Frequently Asked Questions

Since its formation, the Writers Guild of America, East (WGAE) has fought to improve the lives of professional writers.

Like other unions, WGAE and its sister guild, Writers Guild of America West (WGAW), bargain with employers for contracts that protect writers, improve pay and benefits, and ensure creative rights. As our union prepares to renegotiate our contract, it is important for members to be informed, engaged and involved in the process that decides the future for thousands of writers.

Every three years, the Guild negotiates with the Alliance of Motion Picture and Television Producers (AMPTP) over the terms of the Minimum Basic Agreement (MBA), the collective bargaining agreement that covers most of the work done by WGA writers. Though each negotiation cycle is different, certain aspects of the process carry over from year to year.

This FAQ gives WGA members a general overview of the negotiations process and what to expect in 2020.

Can’t find the answers you need below? Talk to your captain or email Geoff Betts. If you don’t have a captain and would like to join a member team, please email  Geoff Betts.

1. What are the steps in the negotiations process?

The Guild’s research, enforcement, and negotiating staff work continually to analyze industry trends and craft strategies to improve standards for writers. Preparations for MBA negotiations intensifies in the months prior to the contract expiration date, May 1, 2020. In general, the steps in the negotiations process are as follows:

  • The WGAE Council and WGAW Board appoint the 17-member Negotiating Committee. The officers from each guild and a number of alternates also participate in committee discussions.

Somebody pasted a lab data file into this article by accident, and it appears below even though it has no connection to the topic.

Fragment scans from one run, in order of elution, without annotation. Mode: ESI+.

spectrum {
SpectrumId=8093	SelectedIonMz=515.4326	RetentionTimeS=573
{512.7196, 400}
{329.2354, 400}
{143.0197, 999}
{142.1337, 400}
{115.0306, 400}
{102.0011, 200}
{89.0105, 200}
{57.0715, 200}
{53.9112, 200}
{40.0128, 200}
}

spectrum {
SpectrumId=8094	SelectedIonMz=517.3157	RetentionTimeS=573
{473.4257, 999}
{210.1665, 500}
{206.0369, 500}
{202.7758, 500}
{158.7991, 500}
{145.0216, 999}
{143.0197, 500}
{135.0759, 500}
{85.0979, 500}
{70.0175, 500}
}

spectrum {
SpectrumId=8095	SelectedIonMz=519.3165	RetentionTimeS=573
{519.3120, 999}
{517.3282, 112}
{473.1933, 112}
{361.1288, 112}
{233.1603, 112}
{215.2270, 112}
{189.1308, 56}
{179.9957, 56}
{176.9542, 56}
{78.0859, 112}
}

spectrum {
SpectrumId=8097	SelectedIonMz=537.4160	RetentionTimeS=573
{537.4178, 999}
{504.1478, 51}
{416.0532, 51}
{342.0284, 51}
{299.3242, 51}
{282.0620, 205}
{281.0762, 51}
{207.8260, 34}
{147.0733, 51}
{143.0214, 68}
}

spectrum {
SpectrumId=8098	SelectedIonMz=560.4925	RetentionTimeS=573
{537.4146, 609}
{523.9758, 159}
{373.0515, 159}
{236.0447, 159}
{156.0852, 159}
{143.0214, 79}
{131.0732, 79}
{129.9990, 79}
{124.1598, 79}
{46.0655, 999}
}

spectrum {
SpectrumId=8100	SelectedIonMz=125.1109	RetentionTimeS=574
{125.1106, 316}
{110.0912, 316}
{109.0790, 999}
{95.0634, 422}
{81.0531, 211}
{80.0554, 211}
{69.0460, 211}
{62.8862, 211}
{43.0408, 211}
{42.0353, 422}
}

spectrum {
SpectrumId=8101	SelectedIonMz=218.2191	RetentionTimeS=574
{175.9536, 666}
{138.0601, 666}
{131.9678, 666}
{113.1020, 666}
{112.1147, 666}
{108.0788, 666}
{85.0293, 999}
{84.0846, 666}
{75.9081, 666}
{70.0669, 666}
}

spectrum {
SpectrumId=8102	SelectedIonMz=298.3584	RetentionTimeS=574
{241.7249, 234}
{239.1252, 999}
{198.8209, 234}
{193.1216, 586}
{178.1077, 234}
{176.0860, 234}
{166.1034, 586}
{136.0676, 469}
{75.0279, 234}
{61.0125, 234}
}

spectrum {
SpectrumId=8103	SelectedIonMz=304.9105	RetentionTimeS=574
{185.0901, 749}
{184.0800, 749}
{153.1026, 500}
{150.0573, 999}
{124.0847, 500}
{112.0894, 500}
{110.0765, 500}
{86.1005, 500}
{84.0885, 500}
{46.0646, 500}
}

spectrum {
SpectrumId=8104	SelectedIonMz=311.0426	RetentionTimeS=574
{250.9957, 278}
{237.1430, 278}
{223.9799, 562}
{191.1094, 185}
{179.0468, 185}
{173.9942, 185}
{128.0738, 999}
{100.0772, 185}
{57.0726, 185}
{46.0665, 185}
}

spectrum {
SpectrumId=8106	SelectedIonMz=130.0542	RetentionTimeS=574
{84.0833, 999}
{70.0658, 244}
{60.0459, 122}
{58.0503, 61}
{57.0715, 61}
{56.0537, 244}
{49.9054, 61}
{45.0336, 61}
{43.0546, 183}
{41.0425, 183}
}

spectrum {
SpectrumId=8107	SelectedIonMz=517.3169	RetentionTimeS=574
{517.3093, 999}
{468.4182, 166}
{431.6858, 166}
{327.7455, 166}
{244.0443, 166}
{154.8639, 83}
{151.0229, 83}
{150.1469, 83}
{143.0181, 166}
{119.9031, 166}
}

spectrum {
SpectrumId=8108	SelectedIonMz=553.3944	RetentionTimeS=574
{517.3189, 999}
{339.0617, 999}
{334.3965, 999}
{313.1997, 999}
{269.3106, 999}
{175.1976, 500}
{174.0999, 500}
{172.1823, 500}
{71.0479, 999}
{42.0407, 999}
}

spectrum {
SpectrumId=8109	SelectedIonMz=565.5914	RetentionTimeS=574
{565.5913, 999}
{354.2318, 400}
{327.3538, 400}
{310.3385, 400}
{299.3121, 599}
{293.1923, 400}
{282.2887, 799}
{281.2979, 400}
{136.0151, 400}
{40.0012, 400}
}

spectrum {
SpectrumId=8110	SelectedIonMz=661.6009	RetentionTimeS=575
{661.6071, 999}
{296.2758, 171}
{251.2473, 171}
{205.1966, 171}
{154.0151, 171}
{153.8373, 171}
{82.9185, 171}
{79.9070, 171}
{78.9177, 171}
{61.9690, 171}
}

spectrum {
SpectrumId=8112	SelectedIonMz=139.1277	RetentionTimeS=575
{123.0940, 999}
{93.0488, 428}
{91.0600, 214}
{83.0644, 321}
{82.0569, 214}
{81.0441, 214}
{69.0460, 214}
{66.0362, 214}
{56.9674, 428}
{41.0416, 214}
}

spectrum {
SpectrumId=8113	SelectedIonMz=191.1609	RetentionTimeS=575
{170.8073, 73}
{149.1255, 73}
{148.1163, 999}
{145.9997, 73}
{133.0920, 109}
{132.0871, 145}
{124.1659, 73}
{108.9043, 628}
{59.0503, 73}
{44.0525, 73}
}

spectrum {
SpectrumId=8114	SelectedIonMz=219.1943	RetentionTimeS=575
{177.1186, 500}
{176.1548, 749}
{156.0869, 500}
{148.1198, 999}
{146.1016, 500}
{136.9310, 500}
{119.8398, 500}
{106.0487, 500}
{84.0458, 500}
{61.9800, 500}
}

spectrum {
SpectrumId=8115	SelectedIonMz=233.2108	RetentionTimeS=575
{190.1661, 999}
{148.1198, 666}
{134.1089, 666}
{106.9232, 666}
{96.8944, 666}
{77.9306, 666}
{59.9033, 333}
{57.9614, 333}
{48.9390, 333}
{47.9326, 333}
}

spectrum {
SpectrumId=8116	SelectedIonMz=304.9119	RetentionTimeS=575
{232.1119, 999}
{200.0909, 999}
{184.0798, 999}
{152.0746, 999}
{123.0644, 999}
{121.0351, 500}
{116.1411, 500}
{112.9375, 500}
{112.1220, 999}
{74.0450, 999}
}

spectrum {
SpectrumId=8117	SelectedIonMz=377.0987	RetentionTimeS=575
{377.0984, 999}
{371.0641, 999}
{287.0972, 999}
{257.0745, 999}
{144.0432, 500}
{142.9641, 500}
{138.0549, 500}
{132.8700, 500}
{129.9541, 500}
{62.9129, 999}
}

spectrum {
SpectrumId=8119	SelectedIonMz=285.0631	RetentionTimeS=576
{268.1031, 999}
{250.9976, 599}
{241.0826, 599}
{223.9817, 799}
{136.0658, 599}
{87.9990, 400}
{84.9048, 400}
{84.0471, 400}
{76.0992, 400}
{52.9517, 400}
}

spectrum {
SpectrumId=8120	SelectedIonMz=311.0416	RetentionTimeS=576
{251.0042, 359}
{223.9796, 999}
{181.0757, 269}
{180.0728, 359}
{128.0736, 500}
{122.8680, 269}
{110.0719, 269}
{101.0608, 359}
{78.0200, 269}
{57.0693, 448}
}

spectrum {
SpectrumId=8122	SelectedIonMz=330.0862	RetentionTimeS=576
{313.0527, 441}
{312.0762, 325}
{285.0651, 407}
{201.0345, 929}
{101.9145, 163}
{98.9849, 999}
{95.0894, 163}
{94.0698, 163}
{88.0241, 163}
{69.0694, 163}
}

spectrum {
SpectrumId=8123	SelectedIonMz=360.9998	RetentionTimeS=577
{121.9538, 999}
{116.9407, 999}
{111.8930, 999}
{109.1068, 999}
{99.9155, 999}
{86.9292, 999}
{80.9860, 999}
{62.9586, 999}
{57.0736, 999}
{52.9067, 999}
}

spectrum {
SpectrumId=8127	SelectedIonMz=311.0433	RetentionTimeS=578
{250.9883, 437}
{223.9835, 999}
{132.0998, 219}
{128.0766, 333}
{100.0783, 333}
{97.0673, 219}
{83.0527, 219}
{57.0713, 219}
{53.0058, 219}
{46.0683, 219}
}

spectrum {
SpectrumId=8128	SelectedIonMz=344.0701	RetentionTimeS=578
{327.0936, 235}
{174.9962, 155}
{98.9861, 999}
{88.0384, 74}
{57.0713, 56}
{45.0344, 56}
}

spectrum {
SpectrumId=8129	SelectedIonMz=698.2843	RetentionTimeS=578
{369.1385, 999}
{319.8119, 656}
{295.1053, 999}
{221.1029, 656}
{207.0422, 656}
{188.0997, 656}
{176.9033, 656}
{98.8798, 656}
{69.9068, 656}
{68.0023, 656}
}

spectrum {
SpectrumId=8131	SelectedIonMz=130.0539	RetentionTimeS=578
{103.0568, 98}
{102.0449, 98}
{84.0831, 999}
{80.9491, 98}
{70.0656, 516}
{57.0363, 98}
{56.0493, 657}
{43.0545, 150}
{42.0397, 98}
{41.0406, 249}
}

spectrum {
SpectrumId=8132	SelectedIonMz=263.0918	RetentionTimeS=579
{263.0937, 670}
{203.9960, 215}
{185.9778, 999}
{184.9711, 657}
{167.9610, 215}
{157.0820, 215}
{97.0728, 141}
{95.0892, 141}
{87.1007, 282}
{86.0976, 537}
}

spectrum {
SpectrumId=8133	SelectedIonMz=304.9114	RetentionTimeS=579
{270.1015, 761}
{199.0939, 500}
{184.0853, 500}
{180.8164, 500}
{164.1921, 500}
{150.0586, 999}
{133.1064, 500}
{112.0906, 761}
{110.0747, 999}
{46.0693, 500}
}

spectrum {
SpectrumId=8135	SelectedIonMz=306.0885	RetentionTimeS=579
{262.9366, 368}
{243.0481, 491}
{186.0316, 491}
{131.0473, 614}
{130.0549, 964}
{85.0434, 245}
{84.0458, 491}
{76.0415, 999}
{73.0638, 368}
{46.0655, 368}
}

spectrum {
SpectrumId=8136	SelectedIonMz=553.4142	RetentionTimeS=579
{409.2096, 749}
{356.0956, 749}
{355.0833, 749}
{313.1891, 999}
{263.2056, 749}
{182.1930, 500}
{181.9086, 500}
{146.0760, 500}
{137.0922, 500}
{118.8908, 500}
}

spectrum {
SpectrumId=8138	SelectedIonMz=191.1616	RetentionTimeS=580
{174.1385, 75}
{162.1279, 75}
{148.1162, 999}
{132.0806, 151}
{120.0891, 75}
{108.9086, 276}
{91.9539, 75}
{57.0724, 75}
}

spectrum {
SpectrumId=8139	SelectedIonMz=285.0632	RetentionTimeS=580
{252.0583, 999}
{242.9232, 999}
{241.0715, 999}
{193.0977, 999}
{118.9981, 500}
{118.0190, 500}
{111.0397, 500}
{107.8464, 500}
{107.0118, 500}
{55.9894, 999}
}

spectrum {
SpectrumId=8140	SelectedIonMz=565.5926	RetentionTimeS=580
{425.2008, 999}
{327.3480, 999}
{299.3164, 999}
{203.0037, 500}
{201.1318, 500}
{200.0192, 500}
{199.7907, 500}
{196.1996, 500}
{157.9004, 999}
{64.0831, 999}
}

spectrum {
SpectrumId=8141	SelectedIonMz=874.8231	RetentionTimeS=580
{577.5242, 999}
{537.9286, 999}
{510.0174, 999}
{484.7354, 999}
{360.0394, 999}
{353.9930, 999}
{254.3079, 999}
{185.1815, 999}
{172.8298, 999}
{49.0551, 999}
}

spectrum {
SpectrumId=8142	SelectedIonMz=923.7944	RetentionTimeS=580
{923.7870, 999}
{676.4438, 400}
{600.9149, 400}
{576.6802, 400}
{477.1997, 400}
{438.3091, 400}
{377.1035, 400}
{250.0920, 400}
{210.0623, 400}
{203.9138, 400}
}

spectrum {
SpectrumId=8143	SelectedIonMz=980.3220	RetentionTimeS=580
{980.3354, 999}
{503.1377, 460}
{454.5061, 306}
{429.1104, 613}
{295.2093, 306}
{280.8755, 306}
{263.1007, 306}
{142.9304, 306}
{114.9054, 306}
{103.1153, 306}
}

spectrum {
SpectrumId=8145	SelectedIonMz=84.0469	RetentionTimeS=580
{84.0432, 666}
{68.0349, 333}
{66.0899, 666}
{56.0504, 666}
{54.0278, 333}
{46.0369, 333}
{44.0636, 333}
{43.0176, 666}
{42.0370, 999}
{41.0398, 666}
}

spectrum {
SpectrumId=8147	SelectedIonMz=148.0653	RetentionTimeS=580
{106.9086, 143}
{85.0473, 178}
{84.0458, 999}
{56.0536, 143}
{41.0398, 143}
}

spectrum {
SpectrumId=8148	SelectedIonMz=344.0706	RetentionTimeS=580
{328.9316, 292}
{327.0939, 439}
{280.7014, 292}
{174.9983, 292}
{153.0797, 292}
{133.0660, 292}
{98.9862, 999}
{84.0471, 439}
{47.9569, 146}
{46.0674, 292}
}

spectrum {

• WGA members are surveyed to help determine bargaining priorities.
  • The Negotiating Committee, with staff support, crafts the Pattern of Demands—general objectives for negotiations. The Pattern of the Demands is approved by the Board and Council and presented to the membership for a vote.
  • The Negotiating Committee decides on a set of bargaining proposals and negotiating priorities.
  • The WGA holds a series of membership meetings to get feedback on the bargaining agenda. The Negotiating Committee and Chief Negotiator begin talks with the AMPTP. Given the sensitive nature of these conversations, communications with the membership may be limited at times.
  • If it appears an agreement can’t be reached, the Negotiating Committee may recommend to the WGAE Council and WGAW Board that the membership takes a Strike Authorization Vote (SAV). If the Board and Council agree with the Committee, they will authorize a membership vote. Additional membership meetings will take place in connection with the vote. If a majority of members vote in favor, the elected leadership—the WGAE Council and WGAW Board, in consultation with the Negotiating Committee—have the authority to call a strike at the right strategic moment, if it becomes necessary.